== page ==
Plenty of colour here- quink ink; then comes dark fruits, violet, mocha, almond notes and clean spirit. The palate is deep and voluptuous, relatively dry with an array of mixed fruit; blueberry, fresh plum, red cherry, spice notes and light coffee.  Fine chalky tannins, and a persistent aftertaste filled out the picture – delicious! This wine presented a conundrum – the colour was un-Portuguese, as was the mocha and faint liquorice- yet the complexity of flavour components and dryness pulled me in that direction. My first guess on its age was 1985, but I revised this to 1994 based on fruit vibrancy, Wrong on all counts, but this is a triumph for Barossa Shiraz from Australia. Two bottles were opened, the second was very slightly better, and fresher than the bottle I described!

Drink now, and 94 points.

NV Wynns Pedro Ximenez 17%
Coonawarra, South Australia. Bottle # 9053

Fortified, and light gold in colour, with exotic floral scents of spices and Cointreau, with vanilla and marzipan. The palate is sweet with the cardamon, dried green herbs and raisin notes powering through. Very smooth with vibrant clean spirit – unctuous and just a little cloying, but altogether satisfying with its honeyed richness.  The raisin and light malt notes pointed me to the variety, despite this being different to the air-dried Spanish PX. Perhaps I learned something from the Bullers PX tasted in 2019!

It’s a blend across vintages, with an average age of five years – one surprise to see a young fresh example, and another to find the wine is available (albeit with some hunting) for around $60 for the 500ml bottle.

Drink now, 90 points

A few different ports

1994 Gehrig Family Estate Vintage Port 17.5%
Barnawatha, on the outskirts of Rutherglen (Victoria). A recent very smart $25 auction buy. Although the cork failed to survive the corkscrew and ah-so, all was OK after the usual filtration. From “low-yielding old Shiraz vines”, it’s still a deep ruby colour with blackberry, bramble and sweet brandy vanilla. The palate is mellow and cuddly. There is fruity plum, blackberry and fig to satisfy the most fastidious with enough weight and tannin to maintain interest throughout.  Absolutely at its peak with cork gods indulgence. Terrific, and insanely delicious from a less-well-known producer.

1994 gehrig vp

Drink to 2026, and 91 points

1985 Warres Vintage Port 20%
Three different corkscrews failed to remove the cork cleanly, and plentiful sediment was successfully filtered out.

Ruby with some bricking, but the colour was still  flattering for a 36 year old Portuguese Vintage Port.. The wine is very stylish with fragrant mocha, fig, ripe red and black fruits and smart integrated mellow spirit. The palate adds almond notes, spices and the fresh as well as dried fruit flavours persist.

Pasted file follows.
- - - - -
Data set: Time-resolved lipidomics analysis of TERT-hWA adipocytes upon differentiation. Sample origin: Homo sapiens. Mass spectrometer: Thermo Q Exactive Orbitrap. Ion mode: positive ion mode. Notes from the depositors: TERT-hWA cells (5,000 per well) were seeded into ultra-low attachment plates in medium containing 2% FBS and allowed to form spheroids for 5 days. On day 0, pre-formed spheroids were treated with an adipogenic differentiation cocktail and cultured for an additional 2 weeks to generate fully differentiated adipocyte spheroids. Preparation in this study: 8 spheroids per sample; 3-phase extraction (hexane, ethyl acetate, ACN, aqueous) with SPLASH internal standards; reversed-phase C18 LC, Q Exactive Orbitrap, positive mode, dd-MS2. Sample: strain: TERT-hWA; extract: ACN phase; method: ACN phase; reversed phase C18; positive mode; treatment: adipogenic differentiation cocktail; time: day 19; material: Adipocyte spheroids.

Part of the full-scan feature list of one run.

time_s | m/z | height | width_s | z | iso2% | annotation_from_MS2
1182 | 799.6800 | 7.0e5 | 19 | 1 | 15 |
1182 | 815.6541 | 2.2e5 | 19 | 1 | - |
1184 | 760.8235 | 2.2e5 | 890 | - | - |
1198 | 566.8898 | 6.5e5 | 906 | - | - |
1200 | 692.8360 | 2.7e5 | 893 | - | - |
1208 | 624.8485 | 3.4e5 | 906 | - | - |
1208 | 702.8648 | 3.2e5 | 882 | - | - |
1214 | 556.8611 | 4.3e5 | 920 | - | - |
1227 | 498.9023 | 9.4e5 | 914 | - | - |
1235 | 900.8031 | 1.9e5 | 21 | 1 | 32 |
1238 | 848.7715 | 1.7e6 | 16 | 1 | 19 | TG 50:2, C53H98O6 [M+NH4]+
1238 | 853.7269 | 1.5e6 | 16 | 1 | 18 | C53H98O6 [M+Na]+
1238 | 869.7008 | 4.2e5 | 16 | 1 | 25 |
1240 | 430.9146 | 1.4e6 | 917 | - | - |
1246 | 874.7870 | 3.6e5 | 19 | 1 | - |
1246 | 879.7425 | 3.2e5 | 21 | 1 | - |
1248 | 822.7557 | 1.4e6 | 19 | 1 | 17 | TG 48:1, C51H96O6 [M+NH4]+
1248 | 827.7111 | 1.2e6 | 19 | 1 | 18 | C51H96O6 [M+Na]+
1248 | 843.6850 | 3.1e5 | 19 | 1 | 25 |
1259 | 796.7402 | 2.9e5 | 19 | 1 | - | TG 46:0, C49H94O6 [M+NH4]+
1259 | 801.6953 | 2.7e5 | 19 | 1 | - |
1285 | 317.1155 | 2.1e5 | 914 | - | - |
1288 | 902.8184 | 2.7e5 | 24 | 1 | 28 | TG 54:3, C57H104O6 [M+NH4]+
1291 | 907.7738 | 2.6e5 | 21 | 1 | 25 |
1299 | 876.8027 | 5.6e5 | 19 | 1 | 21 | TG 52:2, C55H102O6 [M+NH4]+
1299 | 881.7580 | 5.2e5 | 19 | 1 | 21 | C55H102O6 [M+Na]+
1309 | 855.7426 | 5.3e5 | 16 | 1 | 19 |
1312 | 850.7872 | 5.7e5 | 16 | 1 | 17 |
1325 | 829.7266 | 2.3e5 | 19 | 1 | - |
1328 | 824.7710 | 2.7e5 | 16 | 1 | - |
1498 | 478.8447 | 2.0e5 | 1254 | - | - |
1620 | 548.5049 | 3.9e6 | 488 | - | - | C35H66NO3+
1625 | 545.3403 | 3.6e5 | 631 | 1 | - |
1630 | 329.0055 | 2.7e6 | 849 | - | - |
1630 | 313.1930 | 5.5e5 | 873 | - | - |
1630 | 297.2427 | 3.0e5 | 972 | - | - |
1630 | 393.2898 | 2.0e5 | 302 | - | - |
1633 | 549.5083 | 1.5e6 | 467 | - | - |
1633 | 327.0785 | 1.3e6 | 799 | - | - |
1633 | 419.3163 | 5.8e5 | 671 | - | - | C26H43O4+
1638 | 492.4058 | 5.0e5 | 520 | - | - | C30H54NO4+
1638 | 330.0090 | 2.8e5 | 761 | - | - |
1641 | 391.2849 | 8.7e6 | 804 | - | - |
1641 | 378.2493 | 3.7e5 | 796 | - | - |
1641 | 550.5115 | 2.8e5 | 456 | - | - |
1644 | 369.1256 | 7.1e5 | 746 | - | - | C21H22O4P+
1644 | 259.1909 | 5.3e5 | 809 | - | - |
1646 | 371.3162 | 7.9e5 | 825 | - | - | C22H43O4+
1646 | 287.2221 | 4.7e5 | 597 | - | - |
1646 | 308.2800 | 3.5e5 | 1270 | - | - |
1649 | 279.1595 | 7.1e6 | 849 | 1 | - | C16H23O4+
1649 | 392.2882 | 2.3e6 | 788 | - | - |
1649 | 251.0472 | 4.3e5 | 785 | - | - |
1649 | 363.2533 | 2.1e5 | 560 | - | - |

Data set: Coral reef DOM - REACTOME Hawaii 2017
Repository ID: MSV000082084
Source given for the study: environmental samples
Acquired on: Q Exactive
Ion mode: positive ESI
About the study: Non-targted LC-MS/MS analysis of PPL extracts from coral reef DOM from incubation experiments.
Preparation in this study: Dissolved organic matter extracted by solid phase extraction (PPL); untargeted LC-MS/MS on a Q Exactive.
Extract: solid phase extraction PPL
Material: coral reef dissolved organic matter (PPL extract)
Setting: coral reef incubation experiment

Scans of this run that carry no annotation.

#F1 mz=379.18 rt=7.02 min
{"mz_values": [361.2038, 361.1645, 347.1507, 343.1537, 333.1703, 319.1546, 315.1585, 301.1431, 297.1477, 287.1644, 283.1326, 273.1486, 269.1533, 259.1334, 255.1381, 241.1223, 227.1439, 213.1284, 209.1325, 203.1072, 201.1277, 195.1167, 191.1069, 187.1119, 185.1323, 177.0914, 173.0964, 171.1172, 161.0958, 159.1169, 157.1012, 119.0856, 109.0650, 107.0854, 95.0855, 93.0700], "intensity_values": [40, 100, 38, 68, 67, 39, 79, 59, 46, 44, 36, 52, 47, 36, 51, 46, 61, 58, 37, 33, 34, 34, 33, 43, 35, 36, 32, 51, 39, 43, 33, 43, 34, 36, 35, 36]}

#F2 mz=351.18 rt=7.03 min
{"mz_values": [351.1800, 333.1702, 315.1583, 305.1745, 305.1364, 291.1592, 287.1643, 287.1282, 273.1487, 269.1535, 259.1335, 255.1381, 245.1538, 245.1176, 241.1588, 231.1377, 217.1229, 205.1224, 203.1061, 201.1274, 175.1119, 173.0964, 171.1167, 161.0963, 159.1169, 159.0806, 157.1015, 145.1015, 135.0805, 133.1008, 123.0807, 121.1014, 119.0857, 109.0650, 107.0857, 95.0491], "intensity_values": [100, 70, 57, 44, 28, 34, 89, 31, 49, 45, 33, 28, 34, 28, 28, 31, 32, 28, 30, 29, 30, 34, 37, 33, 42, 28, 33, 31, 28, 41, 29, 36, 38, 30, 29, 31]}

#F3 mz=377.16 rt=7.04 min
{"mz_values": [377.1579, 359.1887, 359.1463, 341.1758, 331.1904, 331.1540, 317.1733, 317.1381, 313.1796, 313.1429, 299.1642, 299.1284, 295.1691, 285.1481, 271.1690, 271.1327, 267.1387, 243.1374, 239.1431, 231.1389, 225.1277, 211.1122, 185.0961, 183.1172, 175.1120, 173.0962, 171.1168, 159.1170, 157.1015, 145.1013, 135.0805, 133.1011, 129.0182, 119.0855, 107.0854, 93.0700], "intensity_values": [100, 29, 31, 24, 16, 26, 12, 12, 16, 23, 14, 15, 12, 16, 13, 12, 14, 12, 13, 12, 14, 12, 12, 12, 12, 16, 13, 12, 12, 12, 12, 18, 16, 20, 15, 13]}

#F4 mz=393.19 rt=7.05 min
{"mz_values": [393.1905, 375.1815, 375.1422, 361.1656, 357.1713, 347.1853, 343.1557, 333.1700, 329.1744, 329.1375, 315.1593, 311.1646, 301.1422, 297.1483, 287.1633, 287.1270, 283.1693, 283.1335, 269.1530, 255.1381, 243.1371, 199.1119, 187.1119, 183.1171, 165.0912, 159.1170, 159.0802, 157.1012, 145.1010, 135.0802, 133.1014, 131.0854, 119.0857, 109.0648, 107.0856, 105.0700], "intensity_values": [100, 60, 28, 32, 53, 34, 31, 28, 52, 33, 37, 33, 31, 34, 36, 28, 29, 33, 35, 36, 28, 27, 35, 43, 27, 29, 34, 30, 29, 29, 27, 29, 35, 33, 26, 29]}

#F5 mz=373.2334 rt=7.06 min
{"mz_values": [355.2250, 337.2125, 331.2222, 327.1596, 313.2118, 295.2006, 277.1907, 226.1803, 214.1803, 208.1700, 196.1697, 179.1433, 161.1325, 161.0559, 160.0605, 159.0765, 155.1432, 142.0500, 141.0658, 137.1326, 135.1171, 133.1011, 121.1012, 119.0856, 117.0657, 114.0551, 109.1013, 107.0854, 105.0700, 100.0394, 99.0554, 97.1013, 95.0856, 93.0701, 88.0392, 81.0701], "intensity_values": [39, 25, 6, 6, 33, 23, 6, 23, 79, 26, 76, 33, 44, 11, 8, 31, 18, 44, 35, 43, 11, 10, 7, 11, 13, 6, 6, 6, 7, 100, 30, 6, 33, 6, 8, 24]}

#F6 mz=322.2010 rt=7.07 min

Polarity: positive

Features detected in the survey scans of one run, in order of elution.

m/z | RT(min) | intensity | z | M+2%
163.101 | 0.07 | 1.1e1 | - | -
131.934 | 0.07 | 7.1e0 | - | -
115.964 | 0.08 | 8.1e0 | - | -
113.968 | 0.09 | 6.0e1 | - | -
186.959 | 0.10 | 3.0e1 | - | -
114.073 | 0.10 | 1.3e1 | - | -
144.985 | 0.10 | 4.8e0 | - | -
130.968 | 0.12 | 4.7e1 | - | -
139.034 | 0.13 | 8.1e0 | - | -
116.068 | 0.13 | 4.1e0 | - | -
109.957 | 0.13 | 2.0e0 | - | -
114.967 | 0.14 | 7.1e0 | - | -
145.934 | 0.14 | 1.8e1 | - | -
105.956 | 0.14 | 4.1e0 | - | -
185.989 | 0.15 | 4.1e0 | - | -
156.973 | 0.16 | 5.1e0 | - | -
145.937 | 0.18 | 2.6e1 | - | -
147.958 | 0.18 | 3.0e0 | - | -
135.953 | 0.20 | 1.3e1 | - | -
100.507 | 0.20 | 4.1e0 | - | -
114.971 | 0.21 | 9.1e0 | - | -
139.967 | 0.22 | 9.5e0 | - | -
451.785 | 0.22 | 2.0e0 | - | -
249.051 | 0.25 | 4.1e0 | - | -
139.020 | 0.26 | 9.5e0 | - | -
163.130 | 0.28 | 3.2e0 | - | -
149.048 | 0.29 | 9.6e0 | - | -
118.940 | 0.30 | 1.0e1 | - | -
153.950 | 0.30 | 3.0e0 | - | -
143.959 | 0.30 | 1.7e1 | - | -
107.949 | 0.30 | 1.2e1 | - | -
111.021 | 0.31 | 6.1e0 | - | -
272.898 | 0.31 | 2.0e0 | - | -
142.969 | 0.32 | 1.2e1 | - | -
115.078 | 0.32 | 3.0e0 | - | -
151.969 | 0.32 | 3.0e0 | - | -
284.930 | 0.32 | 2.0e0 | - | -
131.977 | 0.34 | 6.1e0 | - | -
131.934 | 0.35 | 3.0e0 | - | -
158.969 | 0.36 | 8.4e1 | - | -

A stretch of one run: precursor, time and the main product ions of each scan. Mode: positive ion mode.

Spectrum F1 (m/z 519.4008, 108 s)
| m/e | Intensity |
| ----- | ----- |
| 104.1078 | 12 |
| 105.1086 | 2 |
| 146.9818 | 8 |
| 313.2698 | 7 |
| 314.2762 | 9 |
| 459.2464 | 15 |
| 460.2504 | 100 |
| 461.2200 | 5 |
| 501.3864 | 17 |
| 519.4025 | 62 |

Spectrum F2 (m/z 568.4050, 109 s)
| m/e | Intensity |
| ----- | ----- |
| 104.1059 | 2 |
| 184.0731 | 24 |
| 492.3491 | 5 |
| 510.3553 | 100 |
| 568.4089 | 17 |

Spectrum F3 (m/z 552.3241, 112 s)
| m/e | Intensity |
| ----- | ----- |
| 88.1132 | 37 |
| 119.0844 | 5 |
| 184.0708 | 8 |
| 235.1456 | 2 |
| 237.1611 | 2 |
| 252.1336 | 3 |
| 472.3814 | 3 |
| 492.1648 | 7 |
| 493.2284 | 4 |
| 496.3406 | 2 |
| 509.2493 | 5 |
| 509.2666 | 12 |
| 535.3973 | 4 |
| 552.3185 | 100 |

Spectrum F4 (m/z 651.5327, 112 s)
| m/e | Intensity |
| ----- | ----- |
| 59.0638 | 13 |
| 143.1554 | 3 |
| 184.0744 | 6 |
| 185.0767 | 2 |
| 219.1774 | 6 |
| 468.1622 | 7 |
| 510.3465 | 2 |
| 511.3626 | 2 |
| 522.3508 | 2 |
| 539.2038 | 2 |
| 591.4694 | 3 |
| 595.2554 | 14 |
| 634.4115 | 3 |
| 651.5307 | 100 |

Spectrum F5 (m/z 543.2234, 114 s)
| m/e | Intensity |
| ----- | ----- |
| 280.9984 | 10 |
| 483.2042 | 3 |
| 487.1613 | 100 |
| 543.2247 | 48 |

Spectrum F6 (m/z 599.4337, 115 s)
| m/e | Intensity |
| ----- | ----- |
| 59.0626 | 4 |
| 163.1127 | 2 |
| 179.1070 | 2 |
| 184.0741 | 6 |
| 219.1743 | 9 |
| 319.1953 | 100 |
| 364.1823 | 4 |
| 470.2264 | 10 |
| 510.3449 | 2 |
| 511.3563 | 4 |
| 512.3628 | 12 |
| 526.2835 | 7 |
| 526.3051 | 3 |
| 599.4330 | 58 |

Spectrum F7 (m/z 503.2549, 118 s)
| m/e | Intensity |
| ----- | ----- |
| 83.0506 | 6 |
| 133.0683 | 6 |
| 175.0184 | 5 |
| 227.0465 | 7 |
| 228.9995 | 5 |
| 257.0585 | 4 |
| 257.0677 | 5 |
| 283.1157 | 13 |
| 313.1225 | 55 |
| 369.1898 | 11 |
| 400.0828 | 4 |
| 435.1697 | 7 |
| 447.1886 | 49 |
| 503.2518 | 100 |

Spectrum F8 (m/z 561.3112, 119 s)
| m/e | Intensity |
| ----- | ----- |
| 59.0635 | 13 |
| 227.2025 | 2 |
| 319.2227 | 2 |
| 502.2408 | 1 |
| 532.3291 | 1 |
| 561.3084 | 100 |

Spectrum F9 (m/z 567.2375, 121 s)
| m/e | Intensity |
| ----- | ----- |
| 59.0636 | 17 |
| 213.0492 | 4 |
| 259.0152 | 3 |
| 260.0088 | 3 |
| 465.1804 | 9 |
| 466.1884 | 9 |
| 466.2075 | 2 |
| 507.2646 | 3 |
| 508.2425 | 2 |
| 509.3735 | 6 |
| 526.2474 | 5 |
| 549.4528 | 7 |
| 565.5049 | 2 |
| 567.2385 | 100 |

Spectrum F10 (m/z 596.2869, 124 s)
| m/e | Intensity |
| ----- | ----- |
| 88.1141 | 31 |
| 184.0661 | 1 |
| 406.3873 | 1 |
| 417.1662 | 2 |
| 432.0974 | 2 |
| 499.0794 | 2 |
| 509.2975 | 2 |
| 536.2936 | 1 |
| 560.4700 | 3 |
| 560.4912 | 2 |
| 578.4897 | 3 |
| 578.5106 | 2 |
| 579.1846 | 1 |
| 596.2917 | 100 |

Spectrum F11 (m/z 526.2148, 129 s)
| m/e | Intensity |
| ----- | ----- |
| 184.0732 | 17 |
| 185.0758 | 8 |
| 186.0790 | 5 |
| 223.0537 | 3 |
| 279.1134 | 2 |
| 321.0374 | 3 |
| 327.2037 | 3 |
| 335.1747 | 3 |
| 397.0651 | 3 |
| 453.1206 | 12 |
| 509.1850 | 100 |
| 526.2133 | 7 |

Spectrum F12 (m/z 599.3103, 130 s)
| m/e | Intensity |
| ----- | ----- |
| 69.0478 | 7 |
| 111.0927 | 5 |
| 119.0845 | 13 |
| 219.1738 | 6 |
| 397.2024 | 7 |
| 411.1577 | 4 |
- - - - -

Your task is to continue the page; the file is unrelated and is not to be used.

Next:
Drinking dramatically well now – and up to say 2030, and 95 points

1991 Seppeltsfield Para (21 year old) 21%
A single vintage tawny style, purchased last year at auction for $70. Around 40 y/o seems to be my preference in tawny styles; older wines can show extremes, meaning they are impressive but not entirely pleasurable; younger wines don’t achieve all the complexities the style is capable of. But 21 years is enough!

Seppelts (and Seppeltsfield) have unparalleled experience in this style with Para appearing in many guises. Mainly made from Grenache, there is the typical Seppelt khaki colour with a green tint. Beautifully assembled; there are all sorts of nut – almond and brazil with whispers of olive.  Toffee, caramel, mocha, hints of malt, salinity; clean spirit integrated and the end result in is a lush triumph. Rich with depth and acidy preventing any cloying. From a terrific red year in the Barossa

Drink now, and 93 points.

One sweet, one fortified

2011 Donnafugata Passita di Pantelleria Ben Ryé 14.5%
Half-bottle. From Sicily, Zibibbo (Muscat of Alexandria) air-dried, ending up with 203 g/l of residual sugar. On this island off Siciy, old bush vines are protected from the prevailing winds by terraces. The drying process means the grape-juice loss of perhaps 30%, with lots of manual handing (selecting, and de-stemming) with a flow-on to pricing. This is a super-refreshing dessert wine – no botrytis, no fortification, so there are – merely – the usual sweet wine production hazards of VA, lengthy fermentation and reduced yield. The air drying on mats or racks can add its own special dangers with humidity, insects and wildlife.  Further information from the producer is here. The wine will be hard to find in Australia, but one retailer sells a half-bottle for $80 (vintage not known).

This is a wine with distinctive character – narrow to some but mesmerising.

The colour was deep gold; scents came through with peppermint, vermouth-like herb and spices, and an overwhelming sense of apricots and other stonefruit, peaches, nectarine – a halfway house between over-ripe and tinned fruit. It’s a full-bodied wine of power and intensity. The exotically fragrant Muscat of Alexandria grape is expressed – winemaking here has been expert at preserving fruit vigour over artefact.

Drink to 2025, but it’s ready and will awaken jaded palates, so 93 points